[Diy_efi] Re: open loop maps MAY cause damage.
Gianmarco Rizzo (BE/EAS)
gianmarco.rizzo at ericsson.com
Tue May 31 05:31:37 CDT 2005
this is totally wrong. all applications i have seen use O2 correction only at part throttle cruise. above that open loop is restored and a/f ratios close to 12:1 or less are used. using a WBO2 can clearly show that.
at light throttle cruise or partial load anyway is impossible to melt a piston by running lean, even extremely lean.
of course, a bad remapping can do any sort of damage, but that can hardly be blamed on manifacturers, O2 sensors or closed loop strategies.
besides, the changes in operating conditions due to wear are tiny, i dare say only a few %
> -----Original Message-----
> From: diy_efi-bounces at diy-efi.org
> [mailto:diy_efi-bounces at diy-efi.org]On
> Behalf Of David Cooley
> Sent: Dienstag, 31. Mai 2005 04:03
> To: diy_efi at diy-efi.org
> Subject: RE: [Diy_efi] Re: open loop maps MAY cause damage.
> The old analog systems also ran overly rich. The new systems
> are run with
> base maps that are near perfect on a brand new engine with no wear, at
> exactly 72 Degrees farhenheit, and 29.97 inches of mercury barometric
> pressure... As the engine wears, and there is less friction,
> then parts
> move easier, valves and seats wear in and air flow increases
> slightly, fuel
> pumps wear, injectors build up deposits that reduce flow etc,
> and the O2
> makes long term corrections to fuel trims to compensate.
> Remove those fuel
> trims and the O2, and it's not just making it Cat
> unfriendly... You now have
> an engine that can be dangerously lean under load and can cause engine
> damage. MOST ecu's, when they go to limp mode due to a failed O2, run
> overly rich by default and reduce timing in an effort to
> protect the engine.
> The leaded fuel export cals use richer base maps than the
> standard US smog
> cals so the engine running lean after thousands of miles of
> use is not an
> > -----Original Message-----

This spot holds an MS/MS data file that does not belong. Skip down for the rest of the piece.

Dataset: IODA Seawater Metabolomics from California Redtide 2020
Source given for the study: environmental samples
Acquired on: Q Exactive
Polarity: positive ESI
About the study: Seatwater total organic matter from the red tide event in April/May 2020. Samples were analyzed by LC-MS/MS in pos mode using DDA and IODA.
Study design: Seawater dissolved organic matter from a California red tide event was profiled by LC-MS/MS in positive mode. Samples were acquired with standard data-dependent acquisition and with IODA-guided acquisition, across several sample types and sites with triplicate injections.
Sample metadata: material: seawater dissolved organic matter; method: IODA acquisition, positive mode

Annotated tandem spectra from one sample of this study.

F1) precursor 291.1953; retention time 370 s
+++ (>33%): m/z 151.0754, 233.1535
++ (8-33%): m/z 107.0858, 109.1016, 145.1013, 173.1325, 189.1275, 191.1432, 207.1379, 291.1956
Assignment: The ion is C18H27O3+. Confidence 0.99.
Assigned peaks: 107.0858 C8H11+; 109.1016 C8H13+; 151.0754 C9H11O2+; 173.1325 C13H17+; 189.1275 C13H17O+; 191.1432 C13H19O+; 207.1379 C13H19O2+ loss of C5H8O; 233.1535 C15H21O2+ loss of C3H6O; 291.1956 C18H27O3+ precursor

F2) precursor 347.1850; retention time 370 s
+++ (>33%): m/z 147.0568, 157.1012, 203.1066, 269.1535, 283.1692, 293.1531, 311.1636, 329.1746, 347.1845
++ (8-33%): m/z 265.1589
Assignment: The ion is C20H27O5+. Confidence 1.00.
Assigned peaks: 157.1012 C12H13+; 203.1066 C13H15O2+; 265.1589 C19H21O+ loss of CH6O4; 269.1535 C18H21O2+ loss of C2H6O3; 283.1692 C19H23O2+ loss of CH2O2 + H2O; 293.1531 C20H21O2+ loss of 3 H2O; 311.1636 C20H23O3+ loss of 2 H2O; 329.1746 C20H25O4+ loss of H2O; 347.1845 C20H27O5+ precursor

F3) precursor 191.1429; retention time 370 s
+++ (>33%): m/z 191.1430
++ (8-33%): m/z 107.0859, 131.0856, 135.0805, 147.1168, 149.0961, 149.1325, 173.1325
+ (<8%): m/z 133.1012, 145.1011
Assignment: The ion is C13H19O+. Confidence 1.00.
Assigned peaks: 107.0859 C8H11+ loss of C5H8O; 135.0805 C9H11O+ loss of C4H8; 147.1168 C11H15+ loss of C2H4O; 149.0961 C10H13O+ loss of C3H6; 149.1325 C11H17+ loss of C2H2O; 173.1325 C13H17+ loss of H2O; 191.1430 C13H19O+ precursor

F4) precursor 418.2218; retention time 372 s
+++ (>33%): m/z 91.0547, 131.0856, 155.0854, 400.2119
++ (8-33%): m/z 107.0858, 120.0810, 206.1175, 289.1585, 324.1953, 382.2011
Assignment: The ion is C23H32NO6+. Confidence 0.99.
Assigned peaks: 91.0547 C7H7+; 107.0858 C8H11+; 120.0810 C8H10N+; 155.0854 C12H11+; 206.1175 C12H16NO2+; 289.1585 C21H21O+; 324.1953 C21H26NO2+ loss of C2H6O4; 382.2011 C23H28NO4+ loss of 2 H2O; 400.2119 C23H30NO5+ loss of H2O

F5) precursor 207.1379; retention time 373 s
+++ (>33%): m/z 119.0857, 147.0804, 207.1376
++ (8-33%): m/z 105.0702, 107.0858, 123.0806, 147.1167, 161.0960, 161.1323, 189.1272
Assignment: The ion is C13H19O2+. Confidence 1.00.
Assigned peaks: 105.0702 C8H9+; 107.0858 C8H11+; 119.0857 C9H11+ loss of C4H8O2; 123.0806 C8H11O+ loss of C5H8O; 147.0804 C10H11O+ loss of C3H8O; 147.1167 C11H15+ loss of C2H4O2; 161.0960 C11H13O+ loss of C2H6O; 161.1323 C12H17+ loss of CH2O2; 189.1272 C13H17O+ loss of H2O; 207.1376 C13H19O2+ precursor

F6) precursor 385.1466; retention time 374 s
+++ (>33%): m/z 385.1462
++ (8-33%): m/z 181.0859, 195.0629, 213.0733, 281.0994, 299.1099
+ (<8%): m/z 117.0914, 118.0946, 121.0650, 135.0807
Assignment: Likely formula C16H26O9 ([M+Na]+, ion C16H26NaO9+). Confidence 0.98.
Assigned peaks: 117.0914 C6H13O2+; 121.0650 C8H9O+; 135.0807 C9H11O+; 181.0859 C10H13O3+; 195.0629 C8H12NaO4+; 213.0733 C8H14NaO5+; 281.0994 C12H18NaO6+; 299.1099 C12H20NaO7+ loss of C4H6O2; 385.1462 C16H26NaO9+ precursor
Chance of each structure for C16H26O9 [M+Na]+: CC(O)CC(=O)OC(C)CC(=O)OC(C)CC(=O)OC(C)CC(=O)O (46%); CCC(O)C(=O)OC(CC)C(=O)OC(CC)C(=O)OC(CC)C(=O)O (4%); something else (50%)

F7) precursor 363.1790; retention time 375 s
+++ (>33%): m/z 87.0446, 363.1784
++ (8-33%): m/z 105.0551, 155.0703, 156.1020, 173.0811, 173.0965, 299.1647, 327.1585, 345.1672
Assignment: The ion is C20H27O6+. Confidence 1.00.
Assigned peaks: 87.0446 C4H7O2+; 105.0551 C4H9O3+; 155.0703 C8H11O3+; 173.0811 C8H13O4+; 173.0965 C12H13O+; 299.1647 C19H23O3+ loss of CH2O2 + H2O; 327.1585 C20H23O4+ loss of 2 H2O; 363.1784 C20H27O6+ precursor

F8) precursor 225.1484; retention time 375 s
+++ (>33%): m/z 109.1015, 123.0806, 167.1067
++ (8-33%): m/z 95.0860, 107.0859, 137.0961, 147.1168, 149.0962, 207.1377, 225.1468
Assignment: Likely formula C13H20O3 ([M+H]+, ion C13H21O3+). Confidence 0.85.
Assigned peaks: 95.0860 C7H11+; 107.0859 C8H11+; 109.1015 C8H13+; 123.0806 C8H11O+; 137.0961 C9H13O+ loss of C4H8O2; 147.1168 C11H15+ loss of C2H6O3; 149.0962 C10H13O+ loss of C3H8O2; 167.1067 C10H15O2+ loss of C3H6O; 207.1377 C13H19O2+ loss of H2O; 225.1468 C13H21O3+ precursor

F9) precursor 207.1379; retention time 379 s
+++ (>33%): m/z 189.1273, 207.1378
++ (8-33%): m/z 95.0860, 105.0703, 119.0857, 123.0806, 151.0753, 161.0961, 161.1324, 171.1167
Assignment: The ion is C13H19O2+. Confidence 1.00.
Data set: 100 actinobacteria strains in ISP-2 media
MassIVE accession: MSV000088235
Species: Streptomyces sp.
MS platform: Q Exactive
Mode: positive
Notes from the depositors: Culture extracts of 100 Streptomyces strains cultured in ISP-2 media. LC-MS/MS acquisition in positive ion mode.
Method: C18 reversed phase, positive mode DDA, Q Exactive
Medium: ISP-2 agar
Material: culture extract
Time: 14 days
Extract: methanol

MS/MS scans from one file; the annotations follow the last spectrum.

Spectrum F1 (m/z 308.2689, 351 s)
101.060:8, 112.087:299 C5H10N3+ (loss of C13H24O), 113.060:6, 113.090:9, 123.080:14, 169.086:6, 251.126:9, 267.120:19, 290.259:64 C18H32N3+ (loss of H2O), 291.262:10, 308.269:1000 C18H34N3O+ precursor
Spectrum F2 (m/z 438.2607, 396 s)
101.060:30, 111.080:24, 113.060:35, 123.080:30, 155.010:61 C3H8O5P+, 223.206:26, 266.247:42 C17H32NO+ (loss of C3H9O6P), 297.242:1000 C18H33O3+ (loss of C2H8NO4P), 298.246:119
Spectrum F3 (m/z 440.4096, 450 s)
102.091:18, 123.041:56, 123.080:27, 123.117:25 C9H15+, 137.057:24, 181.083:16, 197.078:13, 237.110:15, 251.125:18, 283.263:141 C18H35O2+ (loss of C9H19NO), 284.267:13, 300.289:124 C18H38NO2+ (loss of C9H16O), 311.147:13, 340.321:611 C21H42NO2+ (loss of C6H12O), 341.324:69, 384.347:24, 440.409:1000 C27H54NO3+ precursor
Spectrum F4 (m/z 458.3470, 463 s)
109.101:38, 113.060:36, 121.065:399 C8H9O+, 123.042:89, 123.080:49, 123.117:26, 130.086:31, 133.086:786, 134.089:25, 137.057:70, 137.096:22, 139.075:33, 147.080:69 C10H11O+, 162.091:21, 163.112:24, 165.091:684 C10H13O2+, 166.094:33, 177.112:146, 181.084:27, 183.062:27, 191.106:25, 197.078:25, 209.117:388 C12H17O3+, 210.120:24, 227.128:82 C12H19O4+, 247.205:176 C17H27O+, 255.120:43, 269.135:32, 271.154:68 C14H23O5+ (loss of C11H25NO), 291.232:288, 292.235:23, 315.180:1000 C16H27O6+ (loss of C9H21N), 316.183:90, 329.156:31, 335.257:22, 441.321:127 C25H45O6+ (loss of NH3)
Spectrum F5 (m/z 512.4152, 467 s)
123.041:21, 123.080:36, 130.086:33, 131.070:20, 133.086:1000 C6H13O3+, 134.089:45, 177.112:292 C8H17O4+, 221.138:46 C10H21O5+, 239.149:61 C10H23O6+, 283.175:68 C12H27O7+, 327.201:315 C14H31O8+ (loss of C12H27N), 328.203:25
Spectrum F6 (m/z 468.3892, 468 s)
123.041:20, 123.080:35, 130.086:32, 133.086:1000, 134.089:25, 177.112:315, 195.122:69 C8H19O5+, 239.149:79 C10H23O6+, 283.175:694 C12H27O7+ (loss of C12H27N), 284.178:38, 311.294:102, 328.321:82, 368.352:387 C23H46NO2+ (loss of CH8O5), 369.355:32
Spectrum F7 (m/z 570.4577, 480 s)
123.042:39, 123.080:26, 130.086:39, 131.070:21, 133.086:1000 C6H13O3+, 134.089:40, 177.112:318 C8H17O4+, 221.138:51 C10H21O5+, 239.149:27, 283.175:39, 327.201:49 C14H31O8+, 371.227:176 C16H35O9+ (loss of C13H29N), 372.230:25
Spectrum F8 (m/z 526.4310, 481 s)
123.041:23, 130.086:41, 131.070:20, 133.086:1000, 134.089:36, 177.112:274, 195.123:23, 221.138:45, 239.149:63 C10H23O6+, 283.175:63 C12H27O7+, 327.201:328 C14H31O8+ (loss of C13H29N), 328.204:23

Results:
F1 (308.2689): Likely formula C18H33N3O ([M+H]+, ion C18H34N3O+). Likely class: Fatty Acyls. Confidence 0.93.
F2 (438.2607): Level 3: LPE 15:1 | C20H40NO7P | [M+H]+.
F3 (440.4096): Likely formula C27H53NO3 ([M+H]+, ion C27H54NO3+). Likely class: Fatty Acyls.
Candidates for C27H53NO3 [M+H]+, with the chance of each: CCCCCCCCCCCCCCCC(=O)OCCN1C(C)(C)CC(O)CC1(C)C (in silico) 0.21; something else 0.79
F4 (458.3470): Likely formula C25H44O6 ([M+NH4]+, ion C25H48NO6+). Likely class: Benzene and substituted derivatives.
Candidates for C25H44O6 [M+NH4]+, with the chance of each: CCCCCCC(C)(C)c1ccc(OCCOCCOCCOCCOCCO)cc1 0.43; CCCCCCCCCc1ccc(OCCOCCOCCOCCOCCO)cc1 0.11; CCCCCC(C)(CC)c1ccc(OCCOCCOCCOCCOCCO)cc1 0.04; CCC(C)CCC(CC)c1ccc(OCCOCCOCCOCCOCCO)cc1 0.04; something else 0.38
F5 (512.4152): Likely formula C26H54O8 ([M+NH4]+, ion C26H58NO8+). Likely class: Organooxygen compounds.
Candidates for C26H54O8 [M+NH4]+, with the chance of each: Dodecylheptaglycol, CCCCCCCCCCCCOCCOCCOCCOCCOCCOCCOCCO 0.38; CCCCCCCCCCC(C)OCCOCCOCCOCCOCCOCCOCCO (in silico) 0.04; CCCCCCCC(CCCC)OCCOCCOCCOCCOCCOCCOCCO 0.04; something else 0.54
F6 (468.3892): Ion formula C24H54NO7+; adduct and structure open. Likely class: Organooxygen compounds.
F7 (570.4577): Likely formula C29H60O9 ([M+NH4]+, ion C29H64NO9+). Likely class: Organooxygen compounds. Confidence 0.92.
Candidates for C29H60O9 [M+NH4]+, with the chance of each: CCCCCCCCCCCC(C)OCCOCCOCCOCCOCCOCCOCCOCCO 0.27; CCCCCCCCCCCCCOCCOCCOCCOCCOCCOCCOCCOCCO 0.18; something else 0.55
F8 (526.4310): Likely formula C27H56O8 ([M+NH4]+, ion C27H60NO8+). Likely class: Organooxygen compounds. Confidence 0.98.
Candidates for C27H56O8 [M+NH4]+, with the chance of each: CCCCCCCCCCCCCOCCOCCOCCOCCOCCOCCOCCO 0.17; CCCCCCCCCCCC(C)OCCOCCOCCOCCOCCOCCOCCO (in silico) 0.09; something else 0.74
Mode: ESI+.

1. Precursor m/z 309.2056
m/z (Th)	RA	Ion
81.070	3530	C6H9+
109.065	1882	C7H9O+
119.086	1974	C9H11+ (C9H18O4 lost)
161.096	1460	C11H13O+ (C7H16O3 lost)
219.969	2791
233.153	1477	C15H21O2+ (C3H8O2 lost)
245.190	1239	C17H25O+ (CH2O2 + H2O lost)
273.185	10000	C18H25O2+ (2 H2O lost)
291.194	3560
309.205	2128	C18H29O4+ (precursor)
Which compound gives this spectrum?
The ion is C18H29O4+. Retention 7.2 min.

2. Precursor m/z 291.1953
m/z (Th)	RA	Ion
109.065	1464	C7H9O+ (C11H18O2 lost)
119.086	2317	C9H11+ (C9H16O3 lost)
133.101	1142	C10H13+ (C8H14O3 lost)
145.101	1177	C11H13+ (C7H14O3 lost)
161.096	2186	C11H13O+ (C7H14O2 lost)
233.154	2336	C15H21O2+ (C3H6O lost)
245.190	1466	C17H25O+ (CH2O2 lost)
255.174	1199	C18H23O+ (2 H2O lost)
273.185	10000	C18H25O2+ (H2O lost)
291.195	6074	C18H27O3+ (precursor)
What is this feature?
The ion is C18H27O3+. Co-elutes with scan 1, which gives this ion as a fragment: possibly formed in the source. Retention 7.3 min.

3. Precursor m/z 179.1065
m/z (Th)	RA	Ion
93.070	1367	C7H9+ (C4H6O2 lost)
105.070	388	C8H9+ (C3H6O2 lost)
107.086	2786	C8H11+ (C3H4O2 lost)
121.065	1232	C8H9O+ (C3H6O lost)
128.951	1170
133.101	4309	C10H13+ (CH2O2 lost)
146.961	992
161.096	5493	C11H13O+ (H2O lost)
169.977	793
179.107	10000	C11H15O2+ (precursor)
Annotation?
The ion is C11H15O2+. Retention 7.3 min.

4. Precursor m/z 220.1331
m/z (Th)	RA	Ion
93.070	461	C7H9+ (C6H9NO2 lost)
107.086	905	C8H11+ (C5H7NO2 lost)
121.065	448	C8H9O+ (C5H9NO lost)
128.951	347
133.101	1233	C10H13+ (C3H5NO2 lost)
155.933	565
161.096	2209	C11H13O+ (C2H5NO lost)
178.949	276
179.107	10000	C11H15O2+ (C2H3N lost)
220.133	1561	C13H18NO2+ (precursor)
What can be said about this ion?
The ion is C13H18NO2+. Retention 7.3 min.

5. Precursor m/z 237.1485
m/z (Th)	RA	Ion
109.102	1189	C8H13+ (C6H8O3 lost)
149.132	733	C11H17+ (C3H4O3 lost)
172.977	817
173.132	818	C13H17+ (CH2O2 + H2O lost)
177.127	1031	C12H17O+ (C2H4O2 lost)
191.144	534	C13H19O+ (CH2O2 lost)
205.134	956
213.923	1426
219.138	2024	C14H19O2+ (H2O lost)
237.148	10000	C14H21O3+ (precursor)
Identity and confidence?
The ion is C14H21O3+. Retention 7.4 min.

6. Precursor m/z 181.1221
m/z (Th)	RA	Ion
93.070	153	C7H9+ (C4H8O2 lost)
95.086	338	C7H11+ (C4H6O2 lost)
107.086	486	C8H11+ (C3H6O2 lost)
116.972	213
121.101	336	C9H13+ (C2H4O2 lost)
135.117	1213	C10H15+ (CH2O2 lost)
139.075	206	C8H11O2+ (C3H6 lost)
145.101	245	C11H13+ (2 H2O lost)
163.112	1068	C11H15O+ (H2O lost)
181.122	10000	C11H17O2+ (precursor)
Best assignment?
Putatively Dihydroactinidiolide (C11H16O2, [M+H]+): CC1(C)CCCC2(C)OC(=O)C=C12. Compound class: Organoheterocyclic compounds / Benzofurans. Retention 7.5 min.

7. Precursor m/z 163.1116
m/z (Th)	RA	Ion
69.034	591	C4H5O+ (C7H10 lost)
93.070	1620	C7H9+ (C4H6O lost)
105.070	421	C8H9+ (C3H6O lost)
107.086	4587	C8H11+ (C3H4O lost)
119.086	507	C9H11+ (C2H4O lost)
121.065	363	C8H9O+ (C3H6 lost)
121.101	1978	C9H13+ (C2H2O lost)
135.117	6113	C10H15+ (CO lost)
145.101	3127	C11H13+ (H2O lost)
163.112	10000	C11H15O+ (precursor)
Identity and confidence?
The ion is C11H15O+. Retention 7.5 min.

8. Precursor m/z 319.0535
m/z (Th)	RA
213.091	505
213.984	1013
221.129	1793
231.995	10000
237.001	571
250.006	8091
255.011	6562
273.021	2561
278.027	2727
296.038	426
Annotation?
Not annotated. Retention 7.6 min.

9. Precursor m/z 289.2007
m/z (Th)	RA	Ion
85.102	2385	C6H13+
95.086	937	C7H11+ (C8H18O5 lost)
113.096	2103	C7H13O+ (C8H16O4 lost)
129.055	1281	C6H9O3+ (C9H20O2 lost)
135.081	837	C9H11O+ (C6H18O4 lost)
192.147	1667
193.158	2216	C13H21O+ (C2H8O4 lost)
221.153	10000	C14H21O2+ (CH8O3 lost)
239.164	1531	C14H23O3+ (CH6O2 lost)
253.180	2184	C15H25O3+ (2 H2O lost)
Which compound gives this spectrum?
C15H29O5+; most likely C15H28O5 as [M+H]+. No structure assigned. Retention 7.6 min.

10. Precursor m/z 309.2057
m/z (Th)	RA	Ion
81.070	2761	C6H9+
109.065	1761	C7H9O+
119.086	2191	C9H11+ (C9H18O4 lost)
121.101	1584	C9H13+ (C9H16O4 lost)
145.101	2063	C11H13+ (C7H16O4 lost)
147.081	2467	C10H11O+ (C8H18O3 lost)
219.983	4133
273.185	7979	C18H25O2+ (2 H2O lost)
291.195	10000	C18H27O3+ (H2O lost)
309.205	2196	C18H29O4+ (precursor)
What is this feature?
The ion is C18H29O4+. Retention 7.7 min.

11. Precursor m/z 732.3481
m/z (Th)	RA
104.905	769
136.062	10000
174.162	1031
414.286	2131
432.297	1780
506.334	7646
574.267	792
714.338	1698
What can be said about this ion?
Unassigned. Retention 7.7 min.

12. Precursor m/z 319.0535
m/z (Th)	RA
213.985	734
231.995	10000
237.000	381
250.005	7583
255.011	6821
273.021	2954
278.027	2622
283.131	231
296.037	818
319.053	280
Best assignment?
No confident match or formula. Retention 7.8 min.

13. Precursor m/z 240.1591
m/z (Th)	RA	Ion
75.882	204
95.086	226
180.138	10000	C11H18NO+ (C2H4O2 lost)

> > From: diy_efi-bounces at diy-efi.org
> > [mailto:diy_efi-bounces at diy-efi.org] On Behalf Of Phil Lamovie
> > Sent: Monday, May 30, 2005 2:32 PM
> > To: diy_efi at diy-efi.org
> > Subject: [Diy_efi] Re: open loop maps MAY cause damage.
> > It is important to understand why narrow band closed loop is used.
> > The answer is only catalytic converters.
> > There was a time back in the last century when 99% of all EFI
> > systems were made by Robert Bosch GMBH. Yes I know about the
> > US systems that came and went in a blink.
> > The first was D Jetronic, it used sets of breaker points to
> > fire the injectors was entirely linear electronics and as
> > Bosch had not yet manufactured the O2 sensor had none fitted.
> > They were supplied to about 30 different manufacturers world
> > wide who used them on all their sporty / upmarket models.
> > Imagine what would have happened when the world found out
> > that the Queen of England's Rolls Royce had dropped it's
> > lunch because it was running that dangerous open loop.
> > Then we discovered that poisoning the planet can ruin your weekend.
> > So some bright spark came up with an oxidizing and reducing
> > catalyst fitted after the engine exhaust manifold.
> > This cannot work without that rich/lean switching that takes
> > place at a center A/F of 14.7 that meant there was now a need
> > to make a sensor that detects the crossing point b/w richer
> > and leaner than
> > 14.7
> > The use of O2 for global map correction is usually (and most
> > sensibly) limited to prevent engine damage caused by a faulty
> > sensor. That is regardless of the sensors output the
> > correction cannot exceed a few percent either way, sometimes
> > systems will have a greater capacity to go richer as the fuel
> > is paid for by the customer and warranties by the factory.
> > Just because you see BLM tables doesn't mean that the ECU
> > accepts all values between 0 and FF and calculates the fuel
> > accordingly. There are hard coded limits on acceptable values
> > of every sensor or input the ECU sees.
> > How the ECU deals with "wild" values is not just an
> > engineering issue. When I did some work for one of the Big US
> > OEMs I was shocked when I was told that my Failure Mode
> > Strategies had to be signed off by the marketing dept. as if
> > they would know what to do.
> > Well they do know a lot about customers and warranties and
> > made me not use the check engine light more times than I care
> > to remember.
> > Learning about Engine Management by partially reverse
> > engineering a product that suits only a very small segment of
> > the market can result in all sorts of funny ideas most of
> > which are harmless. Not all but most.
> > Inferring that something "works" because some business sells
> > it is the reason that snake oil is made in the quantities
> that it is.
> > cogito ergo zoom,
> > Phil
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